‘Ready for rescue’: Saving refugee lives in the Mediterranean Sea | Refugees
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Geo Barents Ship, Mediterranean Sea – It was Wednesday, May 11, 2022, and a small fishing boat drifted in the Mediterranean, some 240km (155 miles) south of the coast of Malta. On board, the 29 passengers – all without life jackets or supplies – faced their third night on the open sea.
Before the small fibreglass boat had set off from Sabratah, Libya, about 200km (120 miles) away, smugglers had handed a satellite phone with GPS to one of the passengers – the young, enterprising and charismatic Jay*, who they chose to pilot the vessel because of his previous boat-handling experience.
The boat slowly moved north, towards Malta’s search and rescue region (SRR), until Wednesday evening, when the passengers were safely out of the Libyan SRR, where, if they were found by the Libyan Coast Guard, they would be returned to Libya.
Just before 9pm, Jay took out the satellite phone and called Alarm Phone – a charitable organisation monitoring distress calls in the Mediterranean – which then relayed the call to the local Maritime Rescue Coordination Centre (MRCC) of Malta – RCC Malta – and to the MRCC in Rome as well as to non-governmental search and rescue (SAR) ships operating in the area.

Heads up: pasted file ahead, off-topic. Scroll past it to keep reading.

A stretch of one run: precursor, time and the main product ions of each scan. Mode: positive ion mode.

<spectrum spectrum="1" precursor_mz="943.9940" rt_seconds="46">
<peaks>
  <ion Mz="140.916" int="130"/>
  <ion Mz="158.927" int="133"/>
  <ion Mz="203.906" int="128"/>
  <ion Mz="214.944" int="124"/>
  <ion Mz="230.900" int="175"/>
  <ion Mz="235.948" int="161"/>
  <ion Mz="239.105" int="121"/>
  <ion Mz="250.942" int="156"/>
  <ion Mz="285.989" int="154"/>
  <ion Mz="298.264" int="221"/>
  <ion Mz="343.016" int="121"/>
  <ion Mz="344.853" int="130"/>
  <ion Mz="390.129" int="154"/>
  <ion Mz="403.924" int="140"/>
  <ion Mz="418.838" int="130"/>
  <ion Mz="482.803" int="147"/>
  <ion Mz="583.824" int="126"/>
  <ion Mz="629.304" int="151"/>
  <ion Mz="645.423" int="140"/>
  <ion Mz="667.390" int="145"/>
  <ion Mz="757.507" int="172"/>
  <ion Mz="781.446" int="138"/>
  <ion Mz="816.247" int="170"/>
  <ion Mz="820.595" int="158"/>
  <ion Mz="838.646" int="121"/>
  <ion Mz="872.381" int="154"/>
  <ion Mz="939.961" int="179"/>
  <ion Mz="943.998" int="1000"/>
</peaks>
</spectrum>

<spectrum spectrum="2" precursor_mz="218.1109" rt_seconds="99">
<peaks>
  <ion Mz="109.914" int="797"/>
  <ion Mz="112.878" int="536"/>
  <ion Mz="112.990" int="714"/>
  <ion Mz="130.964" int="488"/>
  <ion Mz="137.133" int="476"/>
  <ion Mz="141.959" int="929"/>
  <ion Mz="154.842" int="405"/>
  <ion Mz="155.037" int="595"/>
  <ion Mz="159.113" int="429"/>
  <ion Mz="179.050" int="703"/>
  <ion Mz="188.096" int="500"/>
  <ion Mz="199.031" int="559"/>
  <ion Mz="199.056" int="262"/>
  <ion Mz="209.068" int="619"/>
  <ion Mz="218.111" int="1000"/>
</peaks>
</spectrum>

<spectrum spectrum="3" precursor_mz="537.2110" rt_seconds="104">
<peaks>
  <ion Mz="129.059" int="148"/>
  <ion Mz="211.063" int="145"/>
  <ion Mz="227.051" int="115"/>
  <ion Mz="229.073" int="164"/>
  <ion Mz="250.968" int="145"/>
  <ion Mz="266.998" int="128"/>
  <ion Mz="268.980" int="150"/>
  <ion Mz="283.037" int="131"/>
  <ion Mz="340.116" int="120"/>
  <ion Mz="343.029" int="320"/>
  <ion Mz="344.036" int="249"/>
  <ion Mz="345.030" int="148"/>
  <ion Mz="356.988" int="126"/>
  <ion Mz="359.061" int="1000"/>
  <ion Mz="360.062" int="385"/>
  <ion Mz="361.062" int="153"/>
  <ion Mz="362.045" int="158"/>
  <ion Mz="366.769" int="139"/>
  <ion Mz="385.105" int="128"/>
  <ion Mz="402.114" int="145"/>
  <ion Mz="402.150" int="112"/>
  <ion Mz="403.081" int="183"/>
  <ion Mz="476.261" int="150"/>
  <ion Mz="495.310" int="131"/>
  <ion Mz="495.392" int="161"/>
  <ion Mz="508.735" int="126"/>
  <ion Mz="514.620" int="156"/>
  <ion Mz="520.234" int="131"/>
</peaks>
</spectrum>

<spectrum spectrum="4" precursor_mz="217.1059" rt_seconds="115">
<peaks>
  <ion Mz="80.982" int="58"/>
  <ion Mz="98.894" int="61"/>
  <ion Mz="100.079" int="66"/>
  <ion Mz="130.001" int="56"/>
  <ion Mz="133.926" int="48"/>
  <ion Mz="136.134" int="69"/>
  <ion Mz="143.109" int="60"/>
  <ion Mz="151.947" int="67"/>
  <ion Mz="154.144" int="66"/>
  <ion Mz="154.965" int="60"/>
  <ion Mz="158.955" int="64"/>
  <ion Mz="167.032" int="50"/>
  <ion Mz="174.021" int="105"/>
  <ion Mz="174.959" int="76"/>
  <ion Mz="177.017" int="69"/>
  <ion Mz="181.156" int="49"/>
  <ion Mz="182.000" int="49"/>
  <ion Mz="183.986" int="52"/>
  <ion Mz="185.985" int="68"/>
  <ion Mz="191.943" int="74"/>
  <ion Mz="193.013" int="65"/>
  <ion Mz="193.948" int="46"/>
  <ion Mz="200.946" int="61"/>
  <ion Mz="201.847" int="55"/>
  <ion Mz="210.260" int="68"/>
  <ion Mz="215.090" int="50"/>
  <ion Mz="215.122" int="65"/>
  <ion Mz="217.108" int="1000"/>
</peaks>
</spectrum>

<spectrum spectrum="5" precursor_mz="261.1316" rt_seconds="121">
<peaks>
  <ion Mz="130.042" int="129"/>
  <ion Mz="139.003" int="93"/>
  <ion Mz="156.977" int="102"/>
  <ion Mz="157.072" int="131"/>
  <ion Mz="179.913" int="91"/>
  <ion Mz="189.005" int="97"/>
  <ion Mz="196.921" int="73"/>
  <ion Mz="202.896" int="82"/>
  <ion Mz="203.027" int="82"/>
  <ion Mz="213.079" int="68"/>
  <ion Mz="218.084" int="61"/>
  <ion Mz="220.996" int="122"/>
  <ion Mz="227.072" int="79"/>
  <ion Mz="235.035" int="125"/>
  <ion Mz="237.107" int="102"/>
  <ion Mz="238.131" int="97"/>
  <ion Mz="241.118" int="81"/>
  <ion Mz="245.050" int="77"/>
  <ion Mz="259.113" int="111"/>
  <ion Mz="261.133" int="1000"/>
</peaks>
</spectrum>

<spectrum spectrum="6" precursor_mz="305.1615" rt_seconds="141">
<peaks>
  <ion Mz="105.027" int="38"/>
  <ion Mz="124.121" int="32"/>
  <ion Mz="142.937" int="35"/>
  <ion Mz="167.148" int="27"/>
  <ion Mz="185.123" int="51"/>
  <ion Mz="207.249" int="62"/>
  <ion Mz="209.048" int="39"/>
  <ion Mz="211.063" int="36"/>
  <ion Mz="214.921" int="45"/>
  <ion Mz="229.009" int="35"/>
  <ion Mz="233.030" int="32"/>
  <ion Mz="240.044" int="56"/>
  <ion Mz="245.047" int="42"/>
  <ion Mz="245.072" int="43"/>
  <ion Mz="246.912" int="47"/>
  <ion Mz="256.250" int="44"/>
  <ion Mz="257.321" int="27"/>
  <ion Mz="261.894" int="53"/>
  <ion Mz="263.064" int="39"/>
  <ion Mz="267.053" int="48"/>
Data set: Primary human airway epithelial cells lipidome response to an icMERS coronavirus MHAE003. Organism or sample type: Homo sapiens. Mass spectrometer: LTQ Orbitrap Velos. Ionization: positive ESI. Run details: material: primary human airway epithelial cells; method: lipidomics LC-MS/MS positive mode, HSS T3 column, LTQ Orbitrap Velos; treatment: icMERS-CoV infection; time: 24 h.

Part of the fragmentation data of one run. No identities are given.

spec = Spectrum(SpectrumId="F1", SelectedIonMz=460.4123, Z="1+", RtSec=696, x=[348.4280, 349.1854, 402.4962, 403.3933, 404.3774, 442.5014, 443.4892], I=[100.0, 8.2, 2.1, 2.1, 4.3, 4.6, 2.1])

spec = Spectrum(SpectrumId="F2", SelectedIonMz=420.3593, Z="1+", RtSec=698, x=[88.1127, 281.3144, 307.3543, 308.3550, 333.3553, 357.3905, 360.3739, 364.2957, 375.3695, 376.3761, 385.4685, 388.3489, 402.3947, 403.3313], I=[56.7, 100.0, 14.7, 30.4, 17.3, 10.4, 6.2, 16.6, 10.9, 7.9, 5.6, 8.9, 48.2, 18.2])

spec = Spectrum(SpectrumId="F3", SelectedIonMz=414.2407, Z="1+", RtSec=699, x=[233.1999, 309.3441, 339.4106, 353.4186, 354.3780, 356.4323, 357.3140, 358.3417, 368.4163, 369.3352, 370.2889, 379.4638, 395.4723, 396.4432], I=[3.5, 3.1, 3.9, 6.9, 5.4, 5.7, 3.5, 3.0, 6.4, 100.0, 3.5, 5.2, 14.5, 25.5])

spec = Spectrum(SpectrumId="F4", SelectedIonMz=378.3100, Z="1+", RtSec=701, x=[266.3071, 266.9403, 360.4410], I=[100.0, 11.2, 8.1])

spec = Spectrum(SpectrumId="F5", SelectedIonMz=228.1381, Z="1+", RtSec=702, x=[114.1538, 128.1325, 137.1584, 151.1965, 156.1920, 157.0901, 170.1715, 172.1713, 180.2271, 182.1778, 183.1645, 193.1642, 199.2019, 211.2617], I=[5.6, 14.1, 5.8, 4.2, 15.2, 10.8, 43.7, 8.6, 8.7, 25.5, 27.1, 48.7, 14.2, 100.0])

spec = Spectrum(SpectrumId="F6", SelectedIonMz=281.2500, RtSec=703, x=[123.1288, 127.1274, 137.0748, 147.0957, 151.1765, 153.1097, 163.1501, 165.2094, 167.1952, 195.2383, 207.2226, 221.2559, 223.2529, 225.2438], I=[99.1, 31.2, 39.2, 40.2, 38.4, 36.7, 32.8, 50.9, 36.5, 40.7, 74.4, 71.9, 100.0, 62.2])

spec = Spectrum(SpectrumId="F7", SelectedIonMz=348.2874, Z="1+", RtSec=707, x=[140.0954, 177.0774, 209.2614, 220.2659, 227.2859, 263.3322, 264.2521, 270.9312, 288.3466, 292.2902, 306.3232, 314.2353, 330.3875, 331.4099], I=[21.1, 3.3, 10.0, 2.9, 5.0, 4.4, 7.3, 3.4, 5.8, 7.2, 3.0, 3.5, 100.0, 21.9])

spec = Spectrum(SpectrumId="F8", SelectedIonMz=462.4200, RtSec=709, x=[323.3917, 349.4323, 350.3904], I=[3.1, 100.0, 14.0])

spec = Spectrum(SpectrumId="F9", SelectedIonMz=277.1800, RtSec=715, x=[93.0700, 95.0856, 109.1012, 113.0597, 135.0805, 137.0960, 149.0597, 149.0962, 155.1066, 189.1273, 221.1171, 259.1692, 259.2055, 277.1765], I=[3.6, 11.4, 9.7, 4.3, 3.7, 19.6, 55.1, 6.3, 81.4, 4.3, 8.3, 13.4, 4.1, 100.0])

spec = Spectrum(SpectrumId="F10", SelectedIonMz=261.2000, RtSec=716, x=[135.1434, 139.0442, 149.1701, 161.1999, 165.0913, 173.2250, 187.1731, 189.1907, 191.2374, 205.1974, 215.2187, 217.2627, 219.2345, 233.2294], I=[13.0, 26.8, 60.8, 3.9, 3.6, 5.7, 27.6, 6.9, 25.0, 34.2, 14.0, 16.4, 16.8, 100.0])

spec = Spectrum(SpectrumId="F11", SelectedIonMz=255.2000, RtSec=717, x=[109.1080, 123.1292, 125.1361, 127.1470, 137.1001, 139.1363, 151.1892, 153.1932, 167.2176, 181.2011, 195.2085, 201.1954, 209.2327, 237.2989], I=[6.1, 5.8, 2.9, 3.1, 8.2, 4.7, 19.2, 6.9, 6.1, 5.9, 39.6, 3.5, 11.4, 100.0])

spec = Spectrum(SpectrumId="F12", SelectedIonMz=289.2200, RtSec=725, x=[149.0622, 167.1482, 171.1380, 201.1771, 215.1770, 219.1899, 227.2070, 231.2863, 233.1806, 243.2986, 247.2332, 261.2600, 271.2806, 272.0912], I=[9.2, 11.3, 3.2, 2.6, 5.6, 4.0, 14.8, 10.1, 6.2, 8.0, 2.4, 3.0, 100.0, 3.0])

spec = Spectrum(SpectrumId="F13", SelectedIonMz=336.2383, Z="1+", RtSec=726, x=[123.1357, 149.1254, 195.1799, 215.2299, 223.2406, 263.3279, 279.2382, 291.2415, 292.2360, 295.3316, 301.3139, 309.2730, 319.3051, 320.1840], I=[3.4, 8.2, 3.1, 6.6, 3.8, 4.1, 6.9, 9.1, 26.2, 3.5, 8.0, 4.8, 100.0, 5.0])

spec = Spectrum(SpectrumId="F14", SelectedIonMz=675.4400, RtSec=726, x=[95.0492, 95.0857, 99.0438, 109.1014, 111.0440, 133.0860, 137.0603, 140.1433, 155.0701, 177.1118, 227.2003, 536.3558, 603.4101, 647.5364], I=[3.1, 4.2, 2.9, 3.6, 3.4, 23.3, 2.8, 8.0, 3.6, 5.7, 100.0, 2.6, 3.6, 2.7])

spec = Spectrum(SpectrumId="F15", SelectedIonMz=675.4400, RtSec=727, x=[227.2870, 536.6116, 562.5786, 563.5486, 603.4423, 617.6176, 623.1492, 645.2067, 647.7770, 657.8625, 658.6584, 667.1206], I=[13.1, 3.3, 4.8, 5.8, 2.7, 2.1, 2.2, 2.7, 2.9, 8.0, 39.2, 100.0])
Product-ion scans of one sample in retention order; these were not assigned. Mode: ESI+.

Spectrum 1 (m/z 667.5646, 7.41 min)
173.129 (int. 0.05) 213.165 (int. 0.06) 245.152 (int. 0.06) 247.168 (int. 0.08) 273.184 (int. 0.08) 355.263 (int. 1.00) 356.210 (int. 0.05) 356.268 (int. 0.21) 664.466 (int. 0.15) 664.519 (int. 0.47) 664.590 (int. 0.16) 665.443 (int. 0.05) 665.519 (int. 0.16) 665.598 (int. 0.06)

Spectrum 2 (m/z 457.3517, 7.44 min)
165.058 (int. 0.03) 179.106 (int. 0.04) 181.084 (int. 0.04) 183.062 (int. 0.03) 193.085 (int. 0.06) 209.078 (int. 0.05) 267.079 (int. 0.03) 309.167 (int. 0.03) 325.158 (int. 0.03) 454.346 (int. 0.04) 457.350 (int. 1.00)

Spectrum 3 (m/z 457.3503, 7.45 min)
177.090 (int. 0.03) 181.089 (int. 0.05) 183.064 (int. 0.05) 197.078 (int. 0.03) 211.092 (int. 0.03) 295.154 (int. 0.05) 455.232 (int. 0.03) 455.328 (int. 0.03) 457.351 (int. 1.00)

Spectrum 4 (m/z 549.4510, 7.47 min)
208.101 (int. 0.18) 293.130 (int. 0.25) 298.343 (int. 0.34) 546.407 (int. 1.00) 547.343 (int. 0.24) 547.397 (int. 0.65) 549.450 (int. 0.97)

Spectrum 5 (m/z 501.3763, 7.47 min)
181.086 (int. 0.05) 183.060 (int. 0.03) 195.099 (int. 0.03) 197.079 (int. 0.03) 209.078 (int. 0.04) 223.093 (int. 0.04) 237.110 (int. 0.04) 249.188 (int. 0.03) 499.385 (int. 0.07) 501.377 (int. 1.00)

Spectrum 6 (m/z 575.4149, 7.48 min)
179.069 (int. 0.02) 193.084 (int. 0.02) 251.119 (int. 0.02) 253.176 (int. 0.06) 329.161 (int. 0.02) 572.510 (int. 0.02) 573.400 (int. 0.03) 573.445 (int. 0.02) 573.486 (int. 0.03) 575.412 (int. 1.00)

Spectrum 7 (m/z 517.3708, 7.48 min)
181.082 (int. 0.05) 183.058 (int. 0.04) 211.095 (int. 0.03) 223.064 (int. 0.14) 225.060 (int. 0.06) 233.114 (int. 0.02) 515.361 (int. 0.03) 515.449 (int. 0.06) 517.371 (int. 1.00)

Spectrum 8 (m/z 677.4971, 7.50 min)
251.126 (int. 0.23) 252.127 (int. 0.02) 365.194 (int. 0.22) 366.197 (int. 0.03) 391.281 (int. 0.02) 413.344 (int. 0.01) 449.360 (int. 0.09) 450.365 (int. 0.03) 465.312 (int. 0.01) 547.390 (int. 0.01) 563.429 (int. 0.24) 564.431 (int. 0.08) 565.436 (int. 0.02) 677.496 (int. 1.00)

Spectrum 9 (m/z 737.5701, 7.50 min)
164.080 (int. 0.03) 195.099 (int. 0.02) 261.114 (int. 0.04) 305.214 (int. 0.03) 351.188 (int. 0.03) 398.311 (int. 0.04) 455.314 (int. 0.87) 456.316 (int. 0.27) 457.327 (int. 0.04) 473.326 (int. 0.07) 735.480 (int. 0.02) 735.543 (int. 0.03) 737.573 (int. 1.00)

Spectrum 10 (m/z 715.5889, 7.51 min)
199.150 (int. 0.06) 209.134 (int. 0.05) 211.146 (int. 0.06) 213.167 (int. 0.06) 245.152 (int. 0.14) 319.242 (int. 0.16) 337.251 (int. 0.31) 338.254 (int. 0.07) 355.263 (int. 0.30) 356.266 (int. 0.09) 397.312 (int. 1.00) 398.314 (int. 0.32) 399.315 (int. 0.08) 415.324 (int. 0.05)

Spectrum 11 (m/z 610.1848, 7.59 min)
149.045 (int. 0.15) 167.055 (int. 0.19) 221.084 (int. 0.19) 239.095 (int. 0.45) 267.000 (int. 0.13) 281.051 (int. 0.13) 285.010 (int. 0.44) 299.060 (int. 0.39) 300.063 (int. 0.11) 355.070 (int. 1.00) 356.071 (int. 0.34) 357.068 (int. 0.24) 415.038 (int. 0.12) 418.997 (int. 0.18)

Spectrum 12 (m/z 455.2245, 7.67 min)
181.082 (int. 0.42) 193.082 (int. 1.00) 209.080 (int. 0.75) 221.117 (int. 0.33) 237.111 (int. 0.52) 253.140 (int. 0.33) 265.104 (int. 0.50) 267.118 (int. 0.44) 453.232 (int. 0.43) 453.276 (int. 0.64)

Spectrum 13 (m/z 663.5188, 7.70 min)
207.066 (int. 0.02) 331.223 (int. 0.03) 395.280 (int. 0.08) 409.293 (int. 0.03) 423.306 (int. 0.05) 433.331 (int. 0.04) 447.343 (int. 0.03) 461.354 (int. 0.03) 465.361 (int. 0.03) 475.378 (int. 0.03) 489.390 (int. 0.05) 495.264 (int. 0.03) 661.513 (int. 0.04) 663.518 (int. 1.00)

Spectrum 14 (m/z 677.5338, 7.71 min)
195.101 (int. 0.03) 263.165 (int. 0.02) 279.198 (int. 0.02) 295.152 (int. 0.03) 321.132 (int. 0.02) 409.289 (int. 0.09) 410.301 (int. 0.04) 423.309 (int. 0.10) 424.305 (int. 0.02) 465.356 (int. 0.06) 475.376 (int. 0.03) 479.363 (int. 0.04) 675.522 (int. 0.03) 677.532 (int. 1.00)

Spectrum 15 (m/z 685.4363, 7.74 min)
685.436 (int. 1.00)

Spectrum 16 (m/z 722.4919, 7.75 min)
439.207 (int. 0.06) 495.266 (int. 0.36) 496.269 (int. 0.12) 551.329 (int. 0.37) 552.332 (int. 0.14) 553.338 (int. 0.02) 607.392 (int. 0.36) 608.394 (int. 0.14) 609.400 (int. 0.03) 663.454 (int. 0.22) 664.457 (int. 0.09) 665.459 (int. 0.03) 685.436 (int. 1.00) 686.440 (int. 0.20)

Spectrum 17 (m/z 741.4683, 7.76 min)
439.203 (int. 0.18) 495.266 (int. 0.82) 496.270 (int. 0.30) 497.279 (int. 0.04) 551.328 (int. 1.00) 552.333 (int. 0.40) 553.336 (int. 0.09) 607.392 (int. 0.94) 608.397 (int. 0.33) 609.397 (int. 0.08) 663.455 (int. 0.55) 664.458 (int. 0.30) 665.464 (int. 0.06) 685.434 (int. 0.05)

Shortly after, shrouded in darkness, the passengers – among them a dozen minors and two women – noticed the lights of a ship on the horizon behind them.
Half the passengers were hopeful the ship would take them to Europe, while others worried it was the Libyan Coast Guard.
Every year, thousands of migrants and refugees depart from Libya, attempting to reach Europe in unseaworthy vessels. Last year, Frontex detections of what it calls “illegal border crossings” were at their highest since 2017, and attempts from January to May this year were 15 percent higher than during the same period in 2021, with the journeys across the Mediterranean becoming increasingly fatal, and around half being intercepted by authorities who return the refugees and migrants to Libya.
The passengers on the small fibreglass boat knew the odds of succeeding, as they sat watching the lights of the ship in the distance. They hoped to be rescued but were also terrified of being returned to Libya, so they spent the next few hours trying to outrun the ship. Finally, they agreed on a different plan: to circle around and identify their pursuer from behind.